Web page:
EPT10 Grand Final: Final table player profiles

May 02, 2014

Here are the details of the eight players who will today go looking for the title of EPT Grand Final champion. Here’s a review of how they got here. Their chip-counts, payouts so far and hand-by-hand coverage is on the main Main Event page and you can follow along on EPTLive.

Seat 1: Kenny Hicks, 26, West Virginia, USA – PokerStars qualifier – 1,875,000


Kenny Hicks is an online professional player with a string of sizeable MTT results, including victory in the PokerStars Super Tuesday. He has also been a habitual qualifier for EPT events since Season 4, competing at dozens of tournaments and amassing numerous small cashes–but until now has never picked up more than $30,000 at any one time. “My largest live cash anywhere was actually the first one I played at EPT Dublin in 2007 so that’s a pretty bad streak,” he said. “I feel amazing about making the final tomorrow.” Hicks is originally from West Virginia, in the United States, but relocated to Vancouver to continue playing online. He won his seat for this season’s finale in a €320 qualifier two weeks ago.

Seat 2: Jack Salter, 27, London, UK – PokerStars qualifier – 5,170,000 chips


Jack Salter used to be almost exclusively an online sit and go player until he won a live tournament at London’s Palm Beach casino in November 2011 and used the £30,000 prize to build a bankroll to play more frequently and at incrementally higher stakes. He has already accrued more than €450,000 in live tournament winnings, cashing in countries across the globe including the United States, Malta, Spain, Macau, the Netherlands, Ireland and Australia. His largest cash to date came in February when he won a side event at the Aussie Millions for A$114,000 and he also came third in the £1,100 UKIPT London Main Event in October. He won his seat to this season’s EPT Grand Final in a €215 re-buy qualifier at the end of March and also competed in the FPS Monaco Main Event here after winning a seat for that in a €10 rebuy satellite. Before the Grand Final, he tweeted: “Off to play the EPT Grand Final for the first time. Feel I am one of those lucky guys that will somehow bink it.” Salter travels the international poker circuit with his younger brother Louis, who also competed in the Main Event. He started Day 4 of the Main Event 40 of 41 with only ten big blinds and is now chip leader going in to tomorrow’s final.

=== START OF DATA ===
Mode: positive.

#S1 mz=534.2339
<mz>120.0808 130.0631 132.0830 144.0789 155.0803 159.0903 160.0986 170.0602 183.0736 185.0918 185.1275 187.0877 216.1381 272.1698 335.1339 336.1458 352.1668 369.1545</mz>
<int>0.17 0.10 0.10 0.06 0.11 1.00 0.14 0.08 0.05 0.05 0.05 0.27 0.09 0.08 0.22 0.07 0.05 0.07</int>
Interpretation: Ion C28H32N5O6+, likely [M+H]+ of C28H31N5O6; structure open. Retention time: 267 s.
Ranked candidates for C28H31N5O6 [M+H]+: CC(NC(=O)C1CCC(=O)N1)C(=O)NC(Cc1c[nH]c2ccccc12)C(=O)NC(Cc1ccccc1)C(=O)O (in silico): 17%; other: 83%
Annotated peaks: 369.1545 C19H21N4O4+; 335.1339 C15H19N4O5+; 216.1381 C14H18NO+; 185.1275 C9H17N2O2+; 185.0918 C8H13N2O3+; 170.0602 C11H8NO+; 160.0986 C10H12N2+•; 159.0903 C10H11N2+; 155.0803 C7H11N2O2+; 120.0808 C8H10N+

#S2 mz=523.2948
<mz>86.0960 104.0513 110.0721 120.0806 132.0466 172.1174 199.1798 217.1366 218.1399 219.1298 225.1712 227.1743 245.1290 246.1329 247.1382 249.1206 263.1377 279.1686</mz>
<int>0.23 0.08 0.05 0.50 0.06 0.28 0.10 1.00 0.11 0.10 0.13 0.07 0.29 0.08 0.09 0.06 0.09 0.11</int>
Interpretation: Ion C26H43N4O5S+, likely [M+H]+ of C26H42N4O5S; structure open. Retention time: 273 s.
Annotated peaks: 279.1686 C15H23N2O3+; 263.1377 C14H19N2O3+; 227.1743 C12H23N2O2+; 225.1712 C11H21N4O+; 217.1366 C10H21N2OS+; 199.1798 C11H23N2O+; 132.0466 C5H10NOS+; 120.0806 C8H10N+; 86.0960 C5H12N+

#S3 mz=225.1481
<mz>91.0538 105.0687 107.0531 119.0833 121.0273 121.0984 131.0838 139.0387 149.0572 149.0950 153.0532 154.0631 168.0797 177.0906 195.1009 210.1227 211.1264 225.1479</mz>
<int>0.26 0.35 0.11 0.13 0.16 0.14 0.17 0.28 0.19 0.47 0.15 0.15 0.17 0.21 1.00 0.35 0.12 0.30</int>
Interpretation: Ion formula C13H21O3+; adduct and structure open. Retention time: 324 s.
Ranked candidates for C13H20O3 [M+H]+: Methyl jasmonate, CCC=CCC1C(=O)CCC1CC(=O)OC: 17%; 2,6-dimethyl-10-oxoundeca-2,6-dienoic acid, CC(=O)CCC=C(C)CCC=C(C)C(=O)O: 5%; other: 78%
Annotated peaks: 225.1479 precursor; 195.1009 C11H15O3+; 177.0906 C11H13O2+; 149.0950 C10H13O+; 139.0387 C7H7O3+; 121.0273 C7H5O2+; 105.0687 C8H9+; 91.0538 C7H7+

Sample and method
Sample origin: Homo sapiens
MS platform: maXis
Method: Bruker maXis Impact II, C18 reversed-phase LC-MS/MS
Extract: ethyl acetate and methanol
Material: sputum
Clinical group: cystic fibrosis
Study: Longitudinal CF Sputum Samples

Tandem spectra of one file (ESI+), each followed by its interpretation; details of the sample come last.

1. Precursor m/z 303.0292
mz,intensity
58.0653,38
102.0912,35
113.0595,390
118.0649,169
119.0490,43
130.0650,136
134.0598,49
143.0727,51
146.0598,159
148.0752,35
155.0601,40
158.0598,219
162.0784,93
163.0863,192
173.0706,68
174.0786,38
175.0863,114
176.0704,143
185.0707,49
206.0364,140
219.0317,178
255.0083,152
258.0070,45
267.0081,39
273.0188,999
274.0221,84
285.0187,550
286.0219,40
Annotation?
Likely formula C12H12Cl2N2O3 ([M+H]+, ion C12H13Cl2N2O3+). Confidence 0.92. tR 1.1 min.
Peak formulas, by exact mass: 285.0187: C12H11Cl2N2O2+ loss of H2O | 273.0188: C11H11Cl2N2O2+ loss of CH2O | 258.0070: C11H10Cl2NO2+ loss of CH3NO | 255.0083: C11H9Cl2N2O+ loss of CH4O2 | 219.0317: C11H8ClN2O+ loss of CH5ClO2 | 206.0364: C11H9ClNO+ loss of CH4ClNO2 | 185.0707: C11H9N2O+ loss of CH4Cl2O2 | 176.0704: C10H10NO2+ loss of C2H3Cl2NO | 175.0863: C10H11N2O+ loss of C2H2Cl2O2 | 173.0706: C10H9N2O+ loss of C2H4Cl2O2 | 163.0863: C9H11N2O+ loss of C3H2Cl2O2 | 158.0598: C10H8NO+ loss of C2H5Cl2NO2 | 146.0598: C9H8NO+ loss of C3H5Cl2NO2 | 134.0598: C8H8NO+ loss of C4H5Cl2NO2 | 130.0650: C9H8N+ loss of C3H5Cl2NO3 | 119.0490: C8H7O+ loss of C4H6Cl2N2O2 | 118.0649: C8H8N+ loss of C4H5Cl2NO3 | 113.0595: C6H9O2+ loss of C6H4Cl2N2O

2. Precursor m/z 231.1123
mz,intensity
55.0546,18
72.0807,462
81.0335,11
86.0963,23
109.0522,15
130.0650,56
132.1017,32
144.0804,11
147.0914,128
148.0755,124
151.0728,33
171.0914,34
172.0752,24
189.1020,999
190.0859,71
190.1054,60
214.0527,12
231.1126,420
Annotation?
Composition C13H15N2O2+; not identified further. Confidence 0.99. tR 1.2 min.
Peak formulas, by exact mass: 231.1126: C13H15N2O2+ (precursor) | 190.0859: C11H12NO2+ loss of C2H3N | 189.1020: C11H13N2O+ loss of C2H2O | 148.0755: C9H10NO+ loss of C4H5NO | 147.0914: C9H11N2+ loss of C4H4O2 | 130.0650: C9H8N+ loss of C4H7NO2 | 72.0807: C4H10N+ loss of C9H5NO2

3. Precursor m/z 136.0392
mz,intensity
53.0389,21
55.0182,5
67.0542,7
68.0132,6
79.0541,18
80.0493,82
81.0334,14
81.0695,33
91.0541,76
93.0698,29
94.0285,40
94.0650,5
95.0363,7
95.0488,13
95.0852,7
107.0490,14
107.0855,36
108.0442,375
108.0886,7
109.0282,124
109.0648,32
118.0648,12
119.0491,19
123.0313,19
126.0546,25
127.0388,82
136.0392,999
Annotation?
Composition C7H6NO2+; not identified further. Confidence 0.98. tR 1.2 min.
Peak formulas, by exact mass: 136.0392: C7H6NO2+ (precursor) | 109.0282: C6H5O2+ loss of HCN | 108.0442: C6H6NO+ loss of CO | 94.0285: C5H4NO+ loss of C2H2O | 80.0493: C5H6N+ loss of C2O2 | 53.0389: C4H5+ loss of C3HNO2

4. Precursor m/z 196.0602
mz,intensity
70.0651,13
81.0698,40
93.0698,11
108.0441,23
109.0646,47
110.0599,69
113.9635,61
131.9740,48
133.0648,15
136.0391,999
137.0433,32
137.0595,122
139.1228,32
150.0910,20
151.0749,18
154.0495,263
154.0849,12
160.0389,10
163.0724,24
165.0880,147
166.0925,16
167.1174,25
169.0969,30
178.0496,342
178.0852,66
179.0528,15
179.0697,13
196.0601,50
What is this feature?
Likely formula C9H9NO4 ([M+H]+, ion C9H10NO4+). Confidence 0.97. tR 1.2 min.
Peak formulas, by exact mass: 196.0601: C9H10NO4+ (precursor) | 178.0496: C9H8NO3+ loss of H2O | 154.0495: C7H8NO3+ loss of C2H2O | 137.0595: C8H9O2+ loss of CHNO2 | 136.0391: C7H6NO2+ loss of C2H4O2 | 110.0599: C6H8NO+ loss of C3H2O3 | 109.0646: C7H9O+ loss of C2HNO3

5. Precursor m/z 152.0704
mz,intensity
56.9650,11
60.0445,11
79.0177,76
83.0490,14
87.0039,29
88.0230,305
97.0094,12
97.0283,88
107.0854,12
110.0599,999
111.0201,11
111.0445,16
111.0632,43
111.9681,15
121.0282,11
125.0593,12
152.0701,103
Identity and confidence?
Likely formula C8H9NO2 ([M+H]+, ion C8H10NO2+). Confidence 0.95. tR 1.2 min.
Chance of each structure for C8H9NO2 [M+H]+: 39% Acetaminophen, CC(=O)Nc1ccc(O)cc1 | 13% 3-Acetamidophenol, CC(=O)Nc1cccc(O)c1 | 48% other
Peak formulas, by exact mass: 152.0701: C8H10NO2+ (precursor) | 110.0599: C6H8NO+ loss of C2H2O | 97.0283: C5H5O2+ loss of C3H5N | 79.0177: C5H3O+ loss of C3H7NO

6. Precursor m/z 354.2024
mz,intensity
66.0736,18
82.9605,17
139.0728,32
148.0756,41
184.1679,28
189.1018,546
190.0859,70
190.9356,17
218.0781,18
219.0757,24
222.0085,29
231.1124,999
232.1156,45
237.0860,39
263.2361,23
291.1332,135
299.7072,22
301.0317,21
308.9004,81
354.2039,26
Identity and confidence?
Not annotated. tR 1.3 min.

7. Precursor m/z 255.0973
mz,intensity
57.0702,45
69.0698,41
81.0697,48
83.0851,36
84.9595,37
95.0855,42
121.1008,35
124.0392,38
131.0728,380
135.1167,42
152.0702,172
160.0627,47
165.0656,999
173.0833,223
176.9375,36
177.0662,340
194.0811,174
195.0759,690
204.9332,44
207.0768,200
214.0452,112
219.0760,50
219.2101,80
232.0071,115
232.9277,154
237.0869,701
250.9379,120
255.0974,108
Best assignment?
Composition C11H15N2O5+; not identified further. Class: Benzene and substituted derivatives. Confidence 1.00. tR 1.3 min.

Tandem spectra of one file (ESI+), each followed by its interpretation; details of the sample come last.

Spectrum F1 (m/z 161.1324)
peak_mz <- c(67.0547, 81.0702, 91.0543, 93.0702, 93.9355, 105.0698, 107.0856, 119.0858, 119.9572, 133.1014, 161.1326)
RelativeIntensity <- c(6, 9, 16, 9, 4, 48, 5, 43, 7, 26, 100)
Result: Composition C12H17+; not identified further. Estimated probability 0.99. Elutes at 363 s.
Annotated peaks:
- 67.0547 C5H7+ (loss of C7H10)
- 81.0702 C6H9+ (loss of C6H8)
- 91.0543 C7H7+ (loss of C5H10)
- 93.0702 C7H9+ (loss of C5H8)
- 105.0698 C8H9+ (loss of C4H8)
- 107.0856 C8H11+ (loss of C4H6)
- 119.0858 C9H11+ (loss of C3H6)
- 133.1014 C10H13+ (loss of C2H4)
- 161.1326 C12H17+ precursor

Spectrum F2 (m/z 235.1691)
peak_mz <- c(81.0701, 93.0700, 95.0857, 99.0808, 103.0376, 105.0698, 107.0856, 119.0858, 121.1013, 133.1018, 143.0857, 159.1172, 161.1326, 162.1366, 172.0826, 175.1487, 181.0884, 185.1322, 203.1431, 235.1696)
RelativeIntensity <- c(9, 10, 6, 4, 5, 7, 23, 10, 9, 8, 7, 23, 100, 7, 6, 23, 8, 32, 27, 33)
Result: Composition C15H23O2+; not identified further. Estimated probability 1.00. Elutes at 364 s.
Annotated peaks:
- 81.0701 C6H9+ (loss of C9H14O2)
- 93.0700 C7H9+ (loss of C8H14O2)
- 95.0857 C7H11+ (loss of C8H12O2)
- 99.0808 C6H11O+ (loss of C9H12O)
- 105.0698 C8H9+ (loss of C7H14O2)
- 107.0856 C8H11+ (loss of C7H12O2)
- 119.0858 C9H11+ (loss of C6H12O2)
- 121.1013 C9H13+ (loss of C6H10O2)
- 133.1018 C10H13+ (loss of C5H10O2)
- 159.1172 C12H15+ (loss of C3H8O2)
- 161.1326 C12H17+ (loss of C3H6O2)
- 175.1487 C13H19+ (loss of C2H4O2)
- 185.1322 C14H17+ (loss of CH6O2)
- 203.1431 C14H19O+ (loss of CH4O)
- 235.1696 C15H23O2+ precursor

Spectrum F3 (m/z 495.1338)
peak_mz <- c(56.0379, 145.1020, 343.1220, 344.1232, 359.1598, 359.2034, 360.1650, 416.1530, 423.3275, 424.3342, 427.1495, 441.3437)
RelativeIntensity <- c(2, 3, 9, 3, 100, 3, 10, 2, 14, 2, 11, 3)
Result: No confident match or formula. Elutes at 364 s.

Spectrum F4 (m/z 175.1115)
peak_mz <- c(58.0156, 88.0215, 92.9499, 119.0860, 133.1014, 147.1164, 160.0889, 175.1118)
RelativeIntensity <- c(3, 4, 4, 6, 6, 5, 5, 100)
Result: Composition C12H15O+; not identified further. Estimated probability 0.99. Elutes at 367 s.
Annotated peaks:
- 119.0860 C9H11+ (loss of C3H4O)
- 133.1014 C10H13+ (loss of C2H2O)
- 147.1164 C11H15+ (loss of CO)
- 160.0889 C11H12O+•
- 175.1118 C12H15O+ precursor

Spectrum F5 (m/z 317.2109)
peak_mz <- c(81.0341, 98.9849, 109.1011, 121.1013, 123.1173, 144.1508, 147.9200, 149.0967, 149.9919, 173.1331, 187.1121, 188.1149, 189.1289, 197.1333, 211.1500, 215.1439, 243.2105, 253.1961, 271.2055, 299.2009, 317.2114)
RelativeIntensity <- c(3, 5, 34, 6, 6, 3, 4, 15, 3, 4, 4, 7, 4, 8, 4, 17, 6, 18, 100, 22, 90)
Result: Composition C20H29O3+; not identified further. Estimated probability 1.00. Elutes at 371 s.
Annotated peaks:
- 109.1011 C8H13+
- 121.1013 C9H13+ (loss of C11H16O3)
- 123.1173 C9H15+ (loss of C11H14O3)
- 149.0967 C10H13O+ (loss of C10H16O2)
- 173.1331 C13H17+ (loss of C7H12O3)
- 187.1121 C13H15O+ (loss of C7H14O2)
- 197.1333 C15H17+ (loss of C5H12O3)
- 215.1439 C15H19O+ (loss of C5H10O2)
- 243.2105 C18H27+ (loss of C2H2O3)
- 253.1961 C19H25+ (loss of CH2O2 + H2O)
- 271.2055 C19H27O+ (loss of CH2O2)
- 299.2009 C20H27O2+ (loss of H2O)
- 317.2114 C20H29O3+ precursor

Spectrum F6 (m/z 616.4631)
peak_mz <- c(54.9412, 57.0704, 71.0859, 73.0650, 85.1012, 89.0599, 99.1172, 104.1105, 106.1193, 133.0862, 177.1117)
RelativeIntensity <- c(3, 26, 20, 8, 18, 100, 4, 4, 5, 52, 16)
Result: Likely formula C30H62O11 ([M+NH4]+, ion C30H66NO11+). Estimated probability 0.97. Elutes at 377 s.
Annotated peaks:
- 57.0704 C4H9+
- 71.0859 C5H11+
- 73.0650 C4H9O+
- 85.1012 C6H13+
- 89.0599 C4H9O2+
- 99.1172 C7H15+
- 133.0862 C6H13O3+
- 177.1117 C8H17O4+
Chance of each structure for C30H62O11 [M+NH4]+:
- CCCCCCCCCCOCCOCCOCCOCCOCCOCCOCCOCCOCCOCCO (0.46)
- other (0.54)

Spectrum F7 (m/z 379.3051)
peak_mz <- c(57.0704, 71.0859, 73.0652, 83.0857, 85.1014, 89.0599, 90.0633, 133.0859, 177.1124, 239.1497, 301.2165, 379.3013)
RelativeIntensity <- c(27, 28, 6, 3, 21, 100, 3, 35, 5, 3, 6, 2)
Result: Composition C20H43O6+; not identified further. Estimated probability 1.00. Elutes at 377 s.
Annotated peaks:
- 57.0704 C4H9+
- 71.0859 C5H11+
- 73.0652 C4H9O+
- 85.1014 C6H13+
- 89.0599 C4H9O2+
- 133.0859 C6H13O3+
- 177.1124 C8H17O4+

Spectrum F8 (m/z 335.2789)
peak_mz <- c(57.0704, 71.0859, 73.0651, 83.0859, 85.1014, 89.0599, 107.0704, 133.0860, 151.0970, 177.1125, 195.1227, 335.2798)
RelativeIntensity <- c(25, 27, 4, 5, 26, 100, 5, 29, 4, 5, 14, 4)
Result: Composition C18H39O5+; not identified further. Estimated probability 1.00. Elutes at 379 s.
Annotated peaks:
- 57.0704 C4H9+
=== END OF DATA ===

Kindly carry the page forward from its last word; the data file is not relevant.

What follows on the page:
Seat 3: Sebastian Bredthauer, 23, Hanover, Germany – PokerStars qualifier – 755,000 chips


Of all the finalists Sebastian Bredthauer has perhaps the most remarkable back story. The 23-year-old student of Media and Communications Management in Hamburg qualified for the EPT Grand Final with 100 Frequent Player Points (FPPs) on PokerStars. His plan had been to simply spin these up and claim some low value treat from the VIP store. Instead, after several stages, and a few nervous moments, he found himself on his way to Monaco to play in his first live poker tournament. Typically a low stakes tournament player online, Bredthauer has managed the transition to the high stakes game seamlessly, admitting to having had only a hastily arranged home game with friends for practice. He has had some other help along the way — he found aces six times on Day 3, including on the last hand of the day. Since then he has matched the professionals at every step.